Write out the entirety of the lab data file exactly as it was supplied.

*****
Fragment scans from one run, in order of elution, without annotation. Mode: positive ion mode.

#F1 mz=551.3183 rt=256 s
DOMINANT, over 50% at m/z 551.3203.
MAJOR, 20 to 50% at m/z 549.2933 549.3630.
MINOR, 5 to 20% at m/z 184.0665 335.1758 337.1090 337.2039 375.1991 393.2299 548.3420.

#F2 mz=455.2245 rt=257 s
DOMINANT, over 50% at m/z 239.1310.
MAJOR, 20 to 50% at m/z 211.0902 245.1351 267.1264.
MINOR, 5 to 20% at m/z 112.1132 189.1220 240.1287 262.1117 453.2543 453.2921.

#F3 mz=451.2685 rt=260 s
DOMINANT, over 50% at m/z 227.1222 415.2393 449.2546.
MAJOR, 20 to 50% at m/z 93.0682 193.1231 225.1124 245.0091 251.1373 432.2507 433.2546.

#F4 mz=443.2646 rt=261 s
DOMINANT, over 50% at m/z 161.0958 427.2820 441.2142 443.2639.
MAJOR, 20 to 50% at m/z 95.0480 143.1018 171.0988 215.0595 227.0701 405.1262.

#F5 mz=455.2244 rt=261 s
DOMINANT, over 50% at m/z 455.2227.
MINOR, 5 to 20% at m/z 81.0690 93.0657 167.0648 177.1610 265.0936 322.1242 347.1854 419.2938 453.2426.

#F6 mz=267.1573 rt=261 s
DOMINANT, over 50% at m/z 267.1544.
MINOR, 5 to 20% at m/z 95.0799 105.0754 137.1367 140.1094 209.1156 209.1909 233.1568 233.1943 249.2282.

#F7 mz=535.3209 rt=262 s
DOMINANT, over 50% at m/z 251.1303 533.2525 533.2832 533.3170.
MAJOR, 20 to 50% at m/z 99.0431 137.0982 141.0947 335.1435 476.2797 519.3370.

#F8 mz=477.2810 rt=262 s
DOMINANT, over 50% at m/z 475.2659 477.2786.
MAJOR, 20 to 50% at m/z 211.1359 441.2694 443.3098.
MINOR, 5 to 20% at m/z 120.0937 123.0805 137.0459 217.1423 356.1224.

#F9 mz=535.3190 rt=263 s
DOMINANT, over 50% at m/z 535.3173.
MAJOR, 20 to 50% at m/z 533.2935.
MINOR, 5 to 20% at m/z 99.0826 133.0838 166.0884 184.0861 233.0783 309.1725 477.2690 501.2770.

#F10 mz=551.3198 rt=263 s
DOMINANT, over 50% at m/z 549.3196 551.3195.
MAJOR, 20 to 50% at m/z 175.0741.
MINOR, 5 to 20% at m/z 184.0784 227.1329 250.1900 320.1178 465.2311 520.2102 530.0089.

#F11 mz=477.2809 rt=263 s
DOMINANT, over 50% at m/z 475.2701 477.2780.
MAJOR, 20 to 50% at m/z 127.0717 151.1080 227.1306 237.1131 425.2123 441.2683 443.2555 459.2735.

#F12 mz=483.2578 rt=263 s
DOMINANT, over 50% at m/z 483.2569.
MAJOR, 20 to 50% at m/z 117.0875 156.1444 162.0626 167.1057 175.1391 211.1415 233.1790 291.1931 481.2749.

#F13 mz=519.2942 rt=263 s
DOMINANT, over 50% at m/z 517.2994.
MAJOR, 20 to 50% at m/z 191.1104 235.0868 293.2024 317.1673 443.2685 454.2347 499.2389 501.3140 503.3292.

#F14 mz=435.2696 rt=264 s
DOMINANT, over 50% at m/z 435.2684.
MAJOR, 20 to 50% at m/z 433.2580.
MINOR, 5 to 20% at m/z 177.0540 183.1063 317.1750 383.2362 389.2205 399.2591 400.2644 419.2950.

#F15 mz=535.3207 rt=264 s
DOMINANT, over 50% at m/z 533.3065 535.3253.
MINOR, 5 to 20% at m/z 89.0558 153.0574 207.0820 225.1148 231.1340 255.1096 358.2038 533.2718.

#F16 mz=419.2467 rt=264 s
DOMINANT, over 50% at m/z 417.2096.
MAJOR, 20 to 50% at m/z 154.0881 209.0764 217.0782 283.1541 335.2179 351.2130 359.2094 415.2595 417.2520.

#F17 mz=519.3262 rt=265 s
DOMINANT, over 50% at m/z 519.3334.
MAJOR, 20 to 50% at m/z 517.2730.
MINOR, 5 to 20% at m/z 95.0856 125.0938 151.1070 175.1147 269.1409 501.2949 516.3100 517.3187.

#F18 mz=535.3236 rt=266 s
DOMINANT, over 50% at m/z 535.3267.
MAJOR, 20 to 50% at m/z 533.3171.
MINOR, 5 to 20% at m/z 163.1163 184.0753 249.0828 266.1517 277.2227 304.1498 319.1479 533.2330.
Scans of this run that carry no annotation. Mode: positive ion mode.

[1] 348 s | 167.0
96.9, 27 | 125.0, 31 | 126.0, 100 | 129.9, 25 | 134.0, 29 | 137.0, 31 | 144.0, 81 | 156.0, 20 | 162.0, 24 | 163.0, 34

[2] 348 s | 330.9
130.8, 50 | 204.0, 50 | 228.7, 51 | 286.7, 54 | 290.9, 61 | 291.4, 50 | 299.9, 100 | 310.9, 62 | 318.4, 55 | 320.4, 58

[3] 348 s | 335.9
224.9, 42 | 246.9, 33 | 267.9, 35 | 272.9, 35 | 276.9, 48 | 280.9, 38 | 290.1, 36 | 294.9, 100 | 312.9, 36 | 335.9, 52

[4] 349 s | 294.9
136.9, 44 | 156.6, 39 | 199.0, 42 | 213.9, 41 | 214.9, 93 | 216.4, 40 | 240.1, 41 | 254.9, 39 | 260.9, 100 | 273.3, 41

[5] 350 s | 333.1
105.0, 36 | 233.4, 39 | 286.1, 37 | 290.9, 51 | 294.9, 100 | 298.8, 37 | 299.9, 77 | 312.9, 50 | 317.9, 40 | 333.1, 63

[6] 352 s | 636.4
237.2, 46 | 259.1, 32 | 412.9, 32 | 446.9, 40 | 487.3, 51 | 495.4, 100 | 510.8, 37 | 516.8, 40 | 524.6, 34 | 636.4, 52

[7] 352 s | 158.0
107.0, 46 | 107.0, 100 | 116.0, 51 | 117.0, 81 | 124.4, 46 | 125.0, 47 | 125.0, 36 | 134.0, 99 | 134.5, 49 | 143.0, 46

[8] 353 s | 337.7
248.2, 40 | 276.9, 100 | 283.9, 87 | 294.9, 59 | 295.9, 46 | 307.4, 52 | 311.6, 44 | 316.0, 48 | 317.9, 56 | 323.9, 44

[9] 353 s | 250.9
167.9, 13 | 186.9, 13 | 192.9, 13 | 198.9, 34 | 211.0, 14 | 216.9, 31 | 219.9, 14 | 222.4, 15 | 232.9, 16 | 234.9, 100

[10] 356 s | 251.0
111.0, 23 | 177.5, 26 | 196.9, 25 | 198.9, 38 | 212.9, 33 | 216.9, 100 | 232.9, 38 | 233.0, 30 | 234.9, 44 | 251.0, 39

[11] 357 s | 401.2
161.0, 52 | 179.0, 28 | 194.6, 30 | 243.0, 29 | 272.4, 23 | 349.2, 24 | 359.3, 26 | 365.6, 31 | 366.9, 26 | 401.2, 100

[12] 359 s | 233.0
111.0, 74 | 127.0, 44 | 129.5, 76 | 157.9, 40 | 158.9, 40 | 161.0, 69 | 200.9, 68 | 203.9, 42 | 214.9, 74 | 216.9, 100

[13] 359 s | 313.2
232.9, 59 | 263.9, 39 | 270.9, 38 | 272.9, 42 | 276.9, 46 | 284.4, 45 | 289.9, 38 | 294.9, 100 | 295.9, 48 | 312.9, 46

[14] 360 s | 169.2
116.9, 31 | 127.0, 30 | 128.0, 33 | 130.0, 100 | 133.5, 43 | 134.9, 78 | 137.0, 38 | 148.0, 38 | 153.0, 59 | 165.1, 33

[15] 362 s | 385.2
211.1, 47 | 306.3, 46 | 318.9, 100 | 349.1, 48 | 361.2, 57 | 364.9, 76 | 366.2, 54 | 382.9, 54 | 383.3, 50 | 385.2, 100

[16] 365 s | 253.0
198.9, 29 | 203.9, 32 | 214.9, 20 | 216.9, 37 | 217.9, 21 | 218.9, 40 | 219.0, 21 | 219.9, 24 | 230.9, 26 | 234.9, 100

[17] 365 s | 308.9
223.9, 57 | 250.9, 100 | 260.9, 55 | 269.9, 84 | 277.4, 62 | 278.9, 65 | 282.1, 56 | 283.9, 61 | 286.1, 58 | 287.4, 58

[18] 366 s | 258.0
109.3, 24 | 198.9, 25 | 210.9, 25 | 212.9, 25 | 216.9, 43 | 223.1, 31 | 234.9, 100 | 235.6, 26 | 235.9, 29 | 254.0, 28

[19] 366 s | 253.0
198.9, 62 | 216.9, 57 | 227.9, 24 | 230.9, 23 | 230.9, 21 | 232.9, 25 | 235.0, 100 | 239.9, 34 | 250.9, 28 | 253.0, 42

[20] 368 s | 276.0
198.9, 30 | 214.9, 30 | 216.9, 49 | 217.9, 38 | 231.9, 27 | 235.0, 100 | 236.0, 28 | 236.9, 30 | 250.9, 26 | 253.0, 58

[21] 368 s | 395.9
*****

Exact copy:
Fragment scans from one run, in order of elution, without annotation. Mode: positive ion mode.

#F1 mz=551.3183 rt=256 s
DOMINANT, over 50% at m/z 551.3203.
MAJOR, 20 to 50% at m/z 549.2933 549.3630.
MINOR, 5 to 20% at m/z 184.0665 335.1758 337.1090 337.2039 375.1991 393.2299 548.3420.

#F2 mz=455.2245 rt=257 s
DOMINANT, over 50% at m/z 239.1310.
MAJOR, 20 to 50% at m/z 211.0902 245.1351 267.1264.
MINOR, 5 to 20% at m/z 112.1132 189.1220 240.1287 262.1117 453.2543 453.2921.

#F3 mz=451.2685 rt=260 s
DOMINANT, over 50% at m/z 227.1222 415.2393 449.2546.
MAJOR, 20 to 50% at m/z 93.0682 193.1231 225.1124 245.0091 251.1373 432.2507 433.2546.

#F4 mz=443.2646 rt=261 s
DOMINANT, over 50% at m/z 161.0958 427.2820 441.2142 443.2639.
MAJOR, 20 to 50% at m/z 95.0480 143.1018 171.0988 215.0595 227.0701 405.1262.

#F5 mz=455.2244 rt=261 s
DOMINANT, over 50% at m/z 455.2227.
MINOR, 5 to 20% at m/z 81.0690 93.0657 167.0648 177.1610 265.0936 322.1242 347.1854 419.2938 453.2426.

#F6 mz=267.1573 rt=261 s
DOMINANT, over 50% at m/z 267.1544.
MINOR, 5 to 20% at m/z 95.0799 105.0754 137.1367 140.1094 209.1156 209.1909 233.1568 233.1943 249.2282.

#F7 mz=535.3209 rt=262 s
DOMINANT, over 50% at m/z 251.1303 533.2525 533.2832 533.3170.
MAJOR, 20 to 50% at m/z 99.0431 137.0982 141.0947 335.1435 476.2797 519.3370.

#F8 mz=477.2810 rt=262 s
DOMINANT, over 50% at m/z 475.2659 477.2786.
MAJOR, 20 to 50% at m/z 211.1359 441.2694 443.3098.
MINOR, 5 to 20% at m/z 120.0937 123.0805 137.0459 217.1423 356.1224.

#F9 mz=535.3190 rt=263 s
DOMINANT, over 50% at m/z 535.3173.
MAJOR, 20 to 50% at m/z 533.2935.
MINOR, 5 to 20% at m/z 99.0826 133.0838 166.0884 184.0861 233.0783 309.1725 477.2690 501.2770.

#F10 mz=551.3198 rt=263 s
DOMINANT, over 50% at m/z 549.3196 551.3195.
MAJOR, 20 to 50% at m/z 175.0741.
MINOR, 5 to 20% at m/z 184.0784 227.1329 250.1900 320.1178 465.2311 520.2102 530.0089.

#F11 mz=477.2809 rt=263 s
DOMINANT, over 50% at m/z 475.2701 477.2780.
MAJOR, 20 to 50% at m/z 127.0717 151.1080 227.1306 237.1131 425.2123 441.2683 443.2555 459.2735.

#F12 mz=483.2578 rt=263 s
DOMINANT, over 50% at m/z 483.2569.
MAJOR, 20 to 50% at m/z 117.0875 156.1444 162.0626 167.1057 175.1391 211.1415 233.1790 291.1931 481.2749.

#F13 mz=519.2942 rt=263 s
DOMINANT, over 50% at m/z 517.2994.
MAJOR, 20 to 50% at m/z 191.1104 235.0868 293.2024 317.1673 443.2685 454.2347 499.2389 501.3140 503.3292.

#F14 mz=435.2696 rt=264 s
DOMINANT, over 50% at m/z 435.2684.
MAJOR, 20 to 50% at m/z 433.2580.
MINOR, 5 to 20% at m/z 177.0540 183.1063 317.1750 383.2362 389.2205 399.2591 400.2644 419.2950.

#F15 mz=535.3207 rt=264 s
DOMINANT, over 50% at m/z 533.3065 535.3253.
MINOR, 5 to 20% at m/z 89.0558 153.0574 207.0820 225.1148 231.1340 255.1096 358.2038 533.2718.

#F16 mz=419.2467 rt=264 s
DOMINANT, over 50% at m/z 417.2096.
MAJOR, 20 to 50% at m/z 154.0881 209.0764 217.0782 283.1541 335.2179 351.2130 359.2094 415.2595 417.2520.

#F17 mz=519.3262 rt=265 s
DOMINANT, over 50% at m/z 519.3334.
MAJOR, 20 to 50% at m/z 517.2730.
MINOR, 5 to 20% at m/z 95.0856 125.0938 151.1070 175.1147 269.1409 501.2949 516.3100 517.3187.

#F18 mz=535.3236 rt=266 s
DOMINANT, over 50% at m/z 535.3267.
MAJOR, 20 to 50% at m/z 533.3171.
MINOR, 5 to 20% at m/z 163.1163 184.0753 249.0828 266.1517 277.2227 304.1498 319.1479 533.2330.
Scans of this run that carry no annotation. Mode: positive ion mode.

[1] 348 s | 167.0
96.9, 27 | 125.0, 31 | 126.0, 100 | 129.9, 25 | 134.0, 29 | 137.0, 31 | 144.0, 81 | 156.0, 20 | 162.0, 24 | 163.0, 34

[2] 348 s | 330.9
130.8, 50 | 204.0, 50 | 228.7, 51 | 286.7, 54 | 290.9, 61 | 291.4, 50 | 299.9, 100 | 310.9, 62 | 318.4, 55 | 320.4, 58

[3] 348 s | 335.9
224.9, 42 | 246.9, 33 | 267.9, 35 | 272.9, 35 | 276.9, 48 | 280.9, 38 | 290.1, 36 | 294.9, 100 | 312.9, 36 | 335.9, 52

[4] 349 s | 294.9
136.9, 44 | 156.6, 39 | 199.0, 42 | 213.9, 41 | 214.9, 93 | 216.4, 40 | 240.1, 41 | 254.9, 39 | 260.9, 100 | 273.3, 41

[5] 350 s | 333.1
105.0, 36 | 233.4, 39 | 286.1, 37 | 290.9, 51 | 294.9, 100 | 298.8, 37 | 299.9, 77 | 312.9, 50 | 317.9, 40 | 333.1, 63

[6] 352 s | 636.4
237.2, 46 | 259.1, 32 | 412.9, 32 | 446.9, 40 | 487.3, 51 | 495.4, 100 | 510.8, 37 | 516.8, 40 | 524.6, 34 | 636.4, 52

[7] 352 s | 158.0
107.0, 46 | 107.0, 100 | 116.0, 51 | 117.0, 81 | 124.4, 46 | 125.0, 47 | 125.0, 36 | 134.0, 99 | 134.5, 49 | 143.0, 46

[8] 353 s | 337.7
248.2, 40 | 276.9, 100 | 283.9, 87 | 294.9, 59 | 295.9, 46 | 307.4, 52 | 311.6, 44 | 316.0, 48 | 317.9, 56 | 323.9, 44

[9] 353 s | 250.9
167.9, 13 | 186.9, 13 | 192.9, 13 | 198.9, 34 | 211.0, 14 | 216.9, 31 | 219.9, 14 | 222.4, 15 | 232.9, 16 | 234.9, 100

[10] 356 s | 251.0
111.0, 23 | 177.5, 26 | 196.9, 25 | 198.9, 38 | 212.9, 33 | 216.9, 100 | 232.9, 38 | 233.0, 30 | 234.9, 44 | 251.0, 39

[11] 357 s | 401.2
161.0, 52 | 179.0, 28 | 194.6, 30 | 243.0, 29 | 272.4, 23 | 349.2, 24 | 359.3, 26 | 365.6, 31 | 366.9, 26 | 401.2, 100

[12] 359 s | 233.0
111.0, 74 | 127.0, 44 | 129.5, 76 | 157.9, 40 | 158.9, 40 | 161.0, 69 | 200.9, 68 | 203.9, 42 | 214.9, 74 | 216.9, 100

[13] 359 s | 313.2
232.9, 59 | 263.9, 39 | 270.9, 38 | 272.9, 42 | 276.9, 46 | 284.4, 45 | 289.9, 38 | 294.9, 100 | 295.9, 48 | 312.9, 46

[14] 360 s | 169.2
116.9, 31 | 127.0, 30 | 128.0, 33 | 130.0, 100 | 133.5, 43 | 134.9, 78 | 137.0, 38 | 148.0, 38 | 153.0, 59 | 165.1, 33

[15] 362 s | 385.2
211.1, 47 | 306.3, 46 | 318.9, 100 | 349.1, 48 | 361.2, 57 | 364.9, 76 | 366.2, 54 | 382.9, 54 | 383.3, 50 | 385.2, 100

[16] 365 s | 253.0
198.9, 29 | 203.9, 32 | 214.9, 20 | 216.9, 37 | 217.9, 21 | 218.9, 40 | 219.0, 21 | 219.9, 24 | 230.9, 26 | 234.9, 100

[17] 365 s | 308.9
223.9, 57 | 250.9, 100 | 260.9, 55 | 269.9, 84 | 277.4, 62 | 278.9, 65 | 282.1, 56 | 283.9, 61 | 286.1, 58 | 287.4, 58

[18] 366 s | 258.0
109.3, 24 | 198.9, 25 | 210.9, 25 | 212.9, 25 | 216.9, 43 | 223.1, 31 | 234.9, 100 | 235.6, 26 | 235.9, 29 | 254.0, 28

[19] 366 s | 253.0
198.9, 62 | 216.9, 57 | 227.9, 24 | 230.9, 23 | 230.9, 21 | 232.9, 25 | 235.0, 100 | 239.9, 34 | 250.9, 28 | 253.0, 42

[20] 368 s | 276.0
198.9, 30 | 214.9, 30 | 216.9, 49 | 217.9, 38 | 231.9, 27 | 235.0, 100 | 236.0, 28 | 236.9, 30 | 250.9, 26 | 253.0, 58

[21] 368 s | 395.9